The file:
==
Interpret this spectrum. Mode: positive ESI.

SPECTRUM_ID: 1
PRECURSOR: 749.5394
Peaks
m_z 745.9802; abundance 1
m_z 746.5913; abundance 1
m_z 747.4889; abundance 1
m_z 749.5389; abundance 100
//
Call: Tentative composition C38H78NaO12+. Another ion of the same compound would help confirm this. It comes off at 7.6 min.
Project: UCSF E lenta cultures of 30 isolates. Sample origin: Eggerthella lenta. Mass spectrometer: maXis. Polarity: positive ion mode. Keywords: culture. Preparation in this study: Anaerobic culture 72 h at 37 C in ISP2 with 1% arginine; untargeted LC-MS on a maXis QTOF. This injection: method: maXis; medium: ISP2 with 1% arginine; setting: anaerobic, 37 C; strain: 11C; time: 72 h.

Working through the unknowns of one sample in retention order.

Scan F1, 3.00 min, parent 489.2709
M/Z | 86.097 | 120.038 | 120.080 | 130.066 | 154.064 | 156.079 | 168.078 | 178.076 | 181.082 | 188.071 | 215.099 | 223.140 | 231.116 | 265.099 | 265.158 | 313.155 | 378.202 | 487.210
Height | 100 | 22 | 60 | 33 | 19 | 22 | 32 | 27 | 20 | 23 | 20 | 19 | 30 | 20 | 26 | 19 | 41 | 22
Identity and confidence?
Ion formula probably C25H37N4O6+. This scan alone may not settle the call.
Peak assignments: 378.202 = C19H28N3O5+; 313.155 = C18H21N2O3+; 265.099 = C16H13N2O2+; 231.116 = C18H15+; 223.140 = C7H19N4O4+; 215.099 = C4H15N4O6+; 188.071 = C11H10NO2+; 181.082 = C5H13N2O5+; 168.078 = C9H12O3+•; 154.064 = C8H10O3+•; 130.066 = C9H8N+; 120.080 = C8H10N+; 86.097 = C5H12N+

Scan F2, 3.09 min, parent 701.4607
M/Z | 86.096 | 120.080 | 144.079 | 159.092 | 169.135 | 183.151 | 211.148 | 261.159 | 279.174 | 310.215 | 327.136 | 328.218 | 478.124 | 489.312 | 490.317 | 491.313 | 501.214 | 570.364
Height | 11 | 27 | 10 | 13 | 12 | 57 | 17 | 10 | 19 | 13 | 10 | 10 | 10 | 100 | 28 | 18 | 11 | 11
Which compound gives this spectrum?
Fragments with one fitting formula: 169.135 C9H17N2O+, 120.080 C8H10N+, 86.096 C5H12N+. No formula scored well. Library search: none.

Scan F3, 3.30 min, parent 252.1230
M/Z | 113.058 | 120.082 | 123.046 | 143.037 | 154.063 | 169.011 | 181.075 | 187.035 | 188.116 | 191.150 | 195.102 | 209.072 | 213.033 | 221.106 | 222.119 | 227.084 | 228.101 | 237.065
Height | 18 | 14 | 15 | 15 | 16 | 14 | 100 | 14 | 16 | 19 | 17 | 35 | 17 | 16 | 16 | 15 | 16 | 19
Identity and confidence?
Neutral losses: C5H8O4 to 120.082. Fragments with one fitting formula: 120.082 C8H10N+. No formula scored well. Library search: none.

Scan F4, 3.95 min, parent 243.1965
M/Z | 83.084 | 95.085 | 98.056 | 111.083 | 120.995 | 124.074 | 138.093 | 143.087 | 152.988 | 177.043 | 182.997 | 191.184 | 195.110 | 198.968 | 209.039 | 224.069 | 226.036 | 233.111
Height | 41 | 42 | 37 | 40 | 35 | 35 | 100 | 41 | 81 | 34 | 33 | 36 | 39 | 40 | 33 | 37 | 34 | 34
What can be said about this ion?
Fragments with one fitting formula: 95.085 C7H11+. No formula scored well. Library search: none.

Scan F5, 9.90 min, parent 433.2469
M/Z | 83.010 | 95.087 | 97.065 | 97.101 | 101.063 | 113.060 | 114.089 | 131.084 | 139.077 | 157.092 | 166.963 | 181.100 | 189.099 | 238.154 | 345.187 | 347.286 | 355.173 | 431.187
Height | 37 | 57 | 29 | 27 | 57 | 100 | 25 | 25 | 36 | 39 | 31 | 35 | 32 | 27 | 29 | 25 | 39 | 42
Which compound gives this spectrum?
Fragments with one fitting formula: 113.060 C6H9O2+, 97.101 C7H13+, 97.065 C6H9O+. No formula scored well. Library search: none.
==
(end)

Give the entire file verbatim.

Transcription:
Interpret this spectrum. Mode: positive ESI.

SPECTRUM_ID: 1
PRECURSOR: 749.5394
Peaks
m_z 745.9802; abundance 1
m_z 746.5913; abundance 1
m_z 747.4889; abundance 1
m_z 749.5389; abundance 100
//
Call: Tentative composition C38H78NaO12+. Another ion of the same compound would help confirm this. It comes off at 7.6 min.
Project: UCSF E lenta cultures of 30 isolates. Sample origin: Eggerthella lenta. Mass spectrometer: maXis. Polarity: positive ion mode. Keywords: culture. Preparation in this study: Anaerobic culture 72 h at 37 C in ISP2 with 1% arginine; untargeted LC-MS on a maXis QTOF. This injection: method: maXis; medium: ISP2 with 1% arginine; setting: anaerobic, 37 C; strain: 11C; time: 72 h.

Working through the unknowns of one sample in retention order.

Scan F1, 3.00 min, parent 489.2709
M/Z | 86.097 | 120.038 | 120.080 | 130.066 | 154.064 | 156.079 | 168.078 | 178.076 | 181.082 | 188.071 | 215.099 | 223.140 | 231.116 | 265.099 | 265.158 | 313.155 | 378.202 | 487.210
Height | 100 | 22 | 60 | 33 | 19 | 22 | 32 | 27 | 20 | 23 | 20 | 19 | 30 | 20 | 26 | 19 | 41 | 22
Identity and confidence?
Ion formula probably C25H37N4O6+. This scan alone may not settle the call.
Peak assignments: 378.202 = C19H28N3O5+; 313.155 = C18H21N2O3+; 265.099 = C16H13N2O2+; 231.116 = C18H15+; 223.140 = C7H19N4O4+; 215.099 = C4H15N4O6+; 188.071 = C11H10NO2+; 181.082 = C5H13N2O5+; 168.078 = C9H12O3+•; 154.064 = C8H10O3+•; 130.066 = C9H8N+; 120.080 = C8H10N+; 86.097 = C5H12N+

Scan F2, 3.09 min, parent 701.4607
M/Z | 86.096 | 120.080 | 144.079 | 159.092 | 169.135 | 183.151 | 211.148 | 261.159 | 279.174 | 310.215 | 327.136 | 328.218 | 478.124 | 489.312 | 490.317 | 491.313 | 501.214 | 570.364
Height | 11 | 27 | 10 | 13 | 12 | 57 | 17 | 10 | 19 | 13 | 10 | 10 | 10 | 100 | 28 | 18 | 11 | 11
Which compound gives this spectrum?
Fragments with one fitting formula: 169.135 C9H17N2O+, 120.080 C8H10N+, 86.096 C5H12N+. No formula scored well. Library search: none.

Scan F3, 3.30 min, parent 252.1230
M/Z | 113.058 | 120.082 | 123.046 | 143.037 | 154.063 | 169.011 | 181.075 | 187.035 | 188.116 | 191.150 | 195.102 | 209.072 | 213.033 | 221.106 | 222.119 | 227.084 | 228.101 | 237.065
Height | 18 | 14 | 15 | 15 | 16 | 14 | 100 | 14 | 16 | 19 | 17 | 35 | 17 | 16 | 16 | 15 | 16 | 19
Identity and confidence?
Neutral losses: C5H8O4 to 120.082. Fragments with one fitting formula: 120.082 C8H10N+. No formula scored well. Library search: none.

Scan F4, 3.95 min, parent 243.1965
M/Z | 83.084 | 95.085 | 98.056 | 111.083 | 120.995 | 124.074 | 138.093 | 143.087 | 152.988 | 177.043 | 182.997 | 191.184 | 195.110 | 198.968 | 209.039 | 224.069 | 226.036 | 233.111
Height | 41 | 42 | 37 | 40 | 35 | 35 | 100 | 41 | 81 | 34 | 33 | 36 | 39 | 40 | 33 | 37 | 34 | 34
What can be said about this ion?
Fragments with one fitting formula: 95.085 C7H11+. No formula scored well. Library search: none.

Scan F5, 9.90 min, parent 433.2469
M/Z | 83.010 | 95.087 | 97.065 | 97.101 | 101.063 | 113.060 | 114.089 | 131.084 | 139.077 | 157.092 | 166.963 | 181.100 | 189.099 | 238.154 | 345.187 | 347.286 | 355.173 | 431.187
Height | 37 | 57 | 29 | 27 | 57 | 100 | 25 | 25 | 36 | 39 | 31 | 35 | 32 | 27 | 29 | 25 | 39 | 42
Which compound gives this spectrum?
Fragments with one fitting formula: 113.060 C6H9O2+, 97.101 C7H13+, 97.065 C6H9O+. No formula scored well. Library search: none.